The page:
When the 8 minutes passed, a banner was draped over the board with the slogan, as you see in the photo above. At some point, groups of us then moved to the entrances and exits and linked arms, preventing anyone from going to their trains or exiting the space. We held our ground for what seemed like an eternity but could have been minutes, I remember being knocked to the ground by a big White guy carrying a briefcase. He tackled me but when I hit the ground, my arm was still linked to my friend's. God forbid that he should be inconvenienced, his progress to Stamford fucking Connecticut interrupted by thoughts of a few faggots dying. Then we moved outside and sat on the street, paralyzing traffic. At this point, the police paddy wagons pulled up and I got up and walked away. We always had a choice to be arrested, or not. Over 200 people were arrested that day.

Now we're in the middle (?) of the Second Gulf War and things have changed:
After 9/11 NYC became a militarized zone. Emulating London, surveillance cameras were placed in most public and private spaces. (I have such a system in my own apartment building, a channel on my TV allows me to see movement in several areas, my own little panopticon) The day before yesterday, they announced that military type police units with "rifles, submachine guns, body armor and bomb-sniffing dogs" (source: Alison Gendar, "Doomsday police units to patrol city subways," Daily News, 4/24/08, p.5) will occupy certain subway stops in the city. I had noticed the bomb-sniffing dogs lately but these groups, which almost out-numbered passengers on Thursday at mid-morning when I exited at Union Square, sending me into a momentary panic. Why? Because I grew up living in and visiting Spain under Franco's dictatorship, when paramilitary forces patrolled with machine guns in tow. 

After 9/11, the city was patrolled by National Guard and police and my neighborhood was part of the "Frozen Zone" for a week and later shut down on and off to check for bombs (or to rehearse for such a possibility, one never knew but the fear factor was the same). In the past few years we have seen how the Bloomberg administration has eroded the notion of "public space" and "freedom of speech" when for example bicyclists riding on city roads calling for environmental awareness are arrested for doing so, or when during the Republican Convention open spaces and subway stations leading to them were literally barricaded by phalanxes of armed police (I had to cross such a phalanx to participate in a non-violent candle-light anti-war vigil in Union Square!) and of course when activists were held in improvised holding cells for days until the convention ended, a clear violation of their civil rights. And commuters are subject to bag searches as they enter city subways. In some places in the USA, people are sometimes asked to show ID as a way to persecute undocumented immigrants. (in Spain under the Aznar administration- a successor to Franco under a "democratic" veneer, police carried out searches in public spaces and racially profiled people whom they interrogated and ask for ID; under Franco, all people had to carry their ID at all times and were subject to searches).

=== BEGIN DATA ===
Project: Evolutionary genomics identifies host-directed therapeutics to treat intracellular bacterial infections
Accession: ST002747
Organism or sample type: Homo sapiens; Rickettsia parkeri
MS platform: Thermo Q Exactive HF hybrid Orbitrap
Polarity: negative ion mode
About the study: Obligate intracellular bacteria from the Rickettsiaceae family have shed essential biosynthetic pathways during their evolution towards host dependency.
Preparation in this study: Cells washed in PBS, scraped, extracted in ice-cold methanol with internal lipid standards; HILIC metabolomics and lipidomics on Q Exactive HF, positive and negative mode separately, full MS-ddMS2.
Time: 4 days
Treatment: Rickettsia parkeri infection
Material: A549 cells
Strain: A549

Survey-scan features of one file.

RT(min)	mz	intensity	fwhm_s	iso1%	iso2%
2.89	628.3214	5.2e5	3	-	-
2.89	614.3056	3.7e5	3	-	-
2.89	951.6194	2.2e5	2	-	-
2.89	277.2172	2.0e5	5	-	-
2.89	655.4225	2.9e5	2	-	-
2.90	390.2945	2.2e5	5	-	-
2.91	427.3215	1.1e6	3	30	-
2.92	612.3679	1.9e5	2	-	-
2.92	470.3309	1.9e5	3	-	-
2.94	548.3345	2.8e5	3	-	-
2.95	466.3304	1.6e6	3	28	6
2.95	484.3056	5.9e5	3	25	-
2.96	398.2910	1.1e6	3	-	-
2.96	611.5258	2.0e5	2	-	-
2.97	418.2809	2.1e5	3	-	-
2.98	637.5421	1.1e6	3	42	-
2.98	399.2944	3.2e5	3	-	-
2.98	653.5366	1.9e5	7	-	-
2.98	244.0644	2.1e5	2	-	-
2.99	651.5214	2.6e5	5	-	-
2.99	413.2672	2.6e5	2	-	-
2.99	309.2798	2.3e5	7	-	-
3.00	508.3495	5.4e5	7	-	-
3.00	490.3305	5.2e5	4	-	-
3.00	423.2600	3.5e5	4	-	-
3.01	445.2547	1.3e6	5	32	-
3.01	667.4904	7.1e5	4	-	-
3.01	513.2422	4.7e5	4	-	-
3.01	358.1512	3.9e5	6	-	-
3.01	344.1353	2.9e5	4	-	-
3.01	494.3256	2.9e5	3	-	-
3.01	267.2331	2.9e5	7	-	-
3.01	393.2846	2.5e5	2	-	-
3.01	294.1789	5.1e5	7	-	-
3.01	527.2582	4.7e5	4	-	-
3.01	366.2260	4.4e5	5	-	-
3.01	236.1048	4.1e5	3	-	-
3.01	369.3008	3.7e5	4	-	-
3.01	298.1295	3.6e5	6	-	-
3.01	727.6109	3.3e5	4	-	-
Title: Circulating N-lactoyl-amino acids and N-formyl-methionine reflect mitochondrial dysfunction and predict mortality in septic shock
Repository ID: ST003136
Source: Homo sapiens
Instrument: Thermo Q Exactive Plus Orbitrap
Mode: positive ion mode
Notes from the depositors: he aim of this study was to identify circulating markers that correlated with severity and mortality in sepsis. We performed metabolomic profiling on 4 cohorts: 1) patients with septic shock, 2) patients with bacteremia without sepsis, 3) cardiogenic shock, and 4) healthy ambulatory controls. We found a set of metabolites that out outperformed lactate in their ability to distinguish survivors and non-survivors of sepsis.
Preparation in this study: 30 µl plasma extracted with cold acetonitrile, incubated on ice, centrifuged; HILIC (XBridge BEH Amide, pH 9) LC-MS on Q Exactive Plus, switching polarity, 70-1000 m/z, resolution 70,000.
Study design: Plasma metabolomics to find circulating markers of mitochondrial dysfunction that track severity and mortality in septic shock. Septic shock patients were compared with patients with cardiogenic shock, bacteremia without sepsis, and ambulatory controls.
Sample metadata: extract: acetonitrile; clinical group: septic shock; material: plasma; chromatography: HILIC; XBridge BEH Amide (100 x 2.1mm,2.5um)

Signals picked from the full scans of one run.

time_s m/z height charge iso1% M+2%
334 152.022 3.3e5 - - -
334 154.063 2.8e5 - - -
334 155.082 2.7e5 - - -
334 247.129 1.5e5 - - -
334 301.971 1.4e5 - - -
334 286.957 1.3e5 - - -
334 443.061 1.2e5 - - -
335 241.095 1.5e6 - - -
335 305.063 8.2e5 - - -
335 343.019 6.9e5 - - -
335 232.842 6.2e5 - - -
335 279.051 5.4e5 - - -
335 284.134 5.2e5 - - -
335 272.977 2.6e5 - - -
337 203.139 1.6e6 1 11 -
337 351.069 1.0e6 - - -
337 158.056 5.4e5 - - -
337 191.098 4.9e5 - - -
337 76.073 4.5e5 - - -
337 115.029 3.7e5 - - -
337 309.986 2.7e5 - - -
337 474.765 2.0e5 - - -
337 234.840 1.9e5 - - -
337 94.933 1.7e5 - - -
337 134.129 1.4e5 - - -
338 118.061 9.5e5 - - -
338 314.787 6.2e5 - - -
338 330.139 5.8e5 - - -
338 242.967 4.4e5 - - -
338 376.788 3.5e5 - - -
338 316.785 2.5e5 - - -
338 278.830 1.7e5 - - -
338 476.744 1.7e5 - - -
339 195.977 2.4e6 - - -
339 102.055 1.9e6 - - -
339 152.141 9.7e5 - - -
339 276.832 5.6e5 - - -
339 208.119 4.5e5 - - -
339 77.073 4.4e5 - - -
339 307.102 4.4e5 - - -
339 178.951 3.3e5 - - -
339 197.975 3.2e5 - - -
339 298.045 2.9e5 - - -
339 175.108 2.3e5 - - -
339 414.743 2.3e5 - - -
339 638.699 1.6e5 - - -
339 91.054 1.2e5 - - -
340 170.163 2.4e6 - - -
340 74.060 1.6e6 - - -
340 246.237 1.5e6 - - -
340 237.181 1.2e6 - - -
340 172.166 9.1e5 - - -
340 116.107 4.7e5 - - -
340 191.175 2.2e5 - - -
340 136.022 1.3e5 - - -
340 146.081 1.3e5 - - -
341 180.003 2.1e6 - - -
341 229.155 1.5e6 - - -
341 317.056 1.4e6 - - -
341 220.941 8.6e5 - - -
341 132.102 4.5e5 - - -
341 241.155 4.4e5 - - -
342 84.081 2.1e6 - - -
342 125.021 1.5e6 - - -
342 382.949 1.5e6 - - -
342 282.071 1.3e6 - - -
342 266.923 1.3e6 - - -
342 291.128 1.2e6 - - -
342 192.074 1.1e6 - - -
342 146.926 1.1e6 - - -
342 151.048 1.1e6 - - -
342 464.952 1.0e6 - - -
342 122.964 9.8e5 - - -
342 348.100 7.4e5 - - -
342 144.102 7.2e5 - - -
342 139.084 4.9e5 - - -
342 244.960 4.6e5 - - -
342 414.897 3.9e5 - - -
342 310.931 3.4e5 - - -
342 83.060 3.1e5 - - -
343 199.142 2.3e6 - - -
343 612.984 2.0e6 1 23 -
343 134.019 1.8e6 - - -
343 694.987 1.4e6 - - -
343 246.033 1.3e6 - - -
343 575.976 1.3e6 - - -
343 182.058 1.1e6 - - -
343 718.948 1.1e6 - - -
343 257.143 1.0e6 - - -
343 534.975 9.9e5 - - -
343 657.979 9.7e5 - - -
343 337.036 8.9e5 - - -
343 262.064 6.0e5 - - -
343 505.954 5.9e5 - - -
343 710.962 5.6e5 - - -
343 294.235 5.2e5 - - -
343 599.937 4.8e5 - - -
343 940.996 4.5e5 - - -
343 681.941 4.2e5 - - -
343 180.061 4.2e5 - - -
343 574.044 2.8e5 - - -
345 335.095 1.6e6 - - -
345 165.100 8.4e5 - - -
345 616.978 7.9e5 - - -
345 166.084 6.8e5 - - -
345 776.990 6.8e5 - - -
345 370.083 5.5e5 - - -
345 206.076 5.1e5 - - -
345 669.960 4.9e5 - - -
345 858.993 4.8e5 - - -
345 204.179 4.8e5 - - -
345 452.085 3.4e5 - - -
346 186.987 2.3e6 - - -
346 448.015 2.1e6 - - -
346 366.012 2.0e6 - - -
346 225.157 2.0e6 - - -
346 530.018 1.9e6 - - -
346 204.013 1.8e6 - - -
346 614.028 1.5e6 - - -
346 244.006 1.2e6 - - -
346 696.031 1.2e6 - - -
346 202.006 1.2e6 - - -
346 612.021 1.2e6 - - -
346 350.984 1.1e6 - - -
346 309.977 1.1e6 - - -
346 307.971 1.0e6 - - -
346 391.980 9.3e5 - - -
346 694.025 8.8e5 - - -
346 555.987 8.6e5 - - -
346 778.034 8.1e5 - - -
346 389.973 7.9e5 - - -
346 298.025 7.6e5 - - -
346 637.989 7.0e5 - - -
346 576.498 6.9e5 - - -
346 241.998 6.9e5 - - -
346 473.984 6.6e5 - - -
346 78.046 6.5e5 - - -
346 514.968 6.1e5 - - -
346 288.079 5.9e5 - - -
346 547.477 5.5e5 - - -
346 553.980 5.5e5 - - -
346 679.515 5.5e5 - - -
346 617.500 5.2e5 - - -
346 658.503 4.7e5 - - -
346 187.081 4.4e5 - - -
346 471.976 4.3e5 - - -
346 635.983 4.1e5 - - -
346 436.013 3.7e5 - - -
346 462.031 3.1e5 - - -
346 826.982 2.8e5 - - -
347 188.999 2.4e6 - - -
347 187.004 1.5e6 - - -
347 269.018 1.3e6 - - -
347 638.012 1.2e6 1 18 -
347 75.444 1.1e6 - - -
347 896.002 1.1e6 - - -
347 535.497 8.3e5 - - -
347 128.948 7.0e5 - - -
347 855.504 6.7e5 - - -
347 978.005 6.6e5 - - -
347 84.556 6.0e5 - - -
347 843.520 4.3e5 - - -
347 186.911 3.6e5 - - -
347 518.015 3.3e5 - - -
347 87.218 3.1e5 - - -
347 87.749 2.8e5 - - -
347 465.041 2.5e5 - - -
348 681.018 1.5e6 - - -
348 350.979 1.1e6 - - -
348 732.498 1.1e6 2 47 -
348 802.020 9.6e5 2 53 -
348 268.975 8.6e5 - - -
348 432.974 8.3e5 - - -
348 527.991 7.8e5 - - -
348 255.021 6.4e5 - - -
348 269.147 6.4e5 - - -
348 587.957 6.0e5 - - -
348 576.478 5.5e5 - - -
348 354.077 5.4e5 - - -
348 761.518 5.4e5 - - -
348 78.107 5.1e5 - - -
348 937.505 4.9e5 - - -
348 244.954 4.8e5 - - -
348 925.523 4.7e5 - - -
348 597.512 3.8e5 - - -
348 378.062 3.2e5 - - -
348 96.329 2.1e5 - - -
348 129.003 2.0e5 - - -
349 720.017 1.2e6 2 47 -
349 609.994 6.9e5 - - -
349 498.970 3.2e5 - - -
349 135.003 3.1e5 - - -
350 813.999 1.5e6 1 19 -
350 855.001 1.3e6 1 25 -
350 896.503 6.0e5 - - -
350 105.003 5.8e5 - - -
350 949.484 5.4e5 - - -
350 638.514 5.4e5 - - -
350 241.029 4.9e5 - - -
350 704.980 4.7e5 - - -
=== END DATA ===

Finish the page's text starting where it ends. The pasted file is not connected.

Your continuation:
Due to the paramilitary-like occupation of city streets here, constant surveillance, and refusal to issue protest permits, many actions seem impossible to carry out today. My guess is that a small group of people gathering to conduct a non-violent act of civil disobedience will arouse suspicion and be apprehended prior to carrying out their purpose. Under Franco, the secret police known as "los grises" would watch public spaces and move in any time a small group gathered and/or conversation veered towards certain topics. I think this is where we are headed. 

I don't think the ACT-UP Grand Central action could happen now. I always acted in a way that was legal given my understanding that we have freedom of expression and assembly in this country. This is what I admire about the USA and do not take for granted, given my own experience with dictatorship. I believe peaceful action and dialogue are the only means to bring about change. So what do we do? Can we organize in large enough numbers so as to make it impossible to shut down public protests? Can we make small interventions such as the Wal-Mart actions in Mexico described above? Is the only sphere of action virtual - for example, viral strategies to interrupt website operations?  Are economic boycotts the answer? I have bowed out of action, save for a few instances where I march to the UN against the war, or participate in small candle light vigils in my neighborhood, for example. I sign petitions, I write letters. I donate money. Is that enough?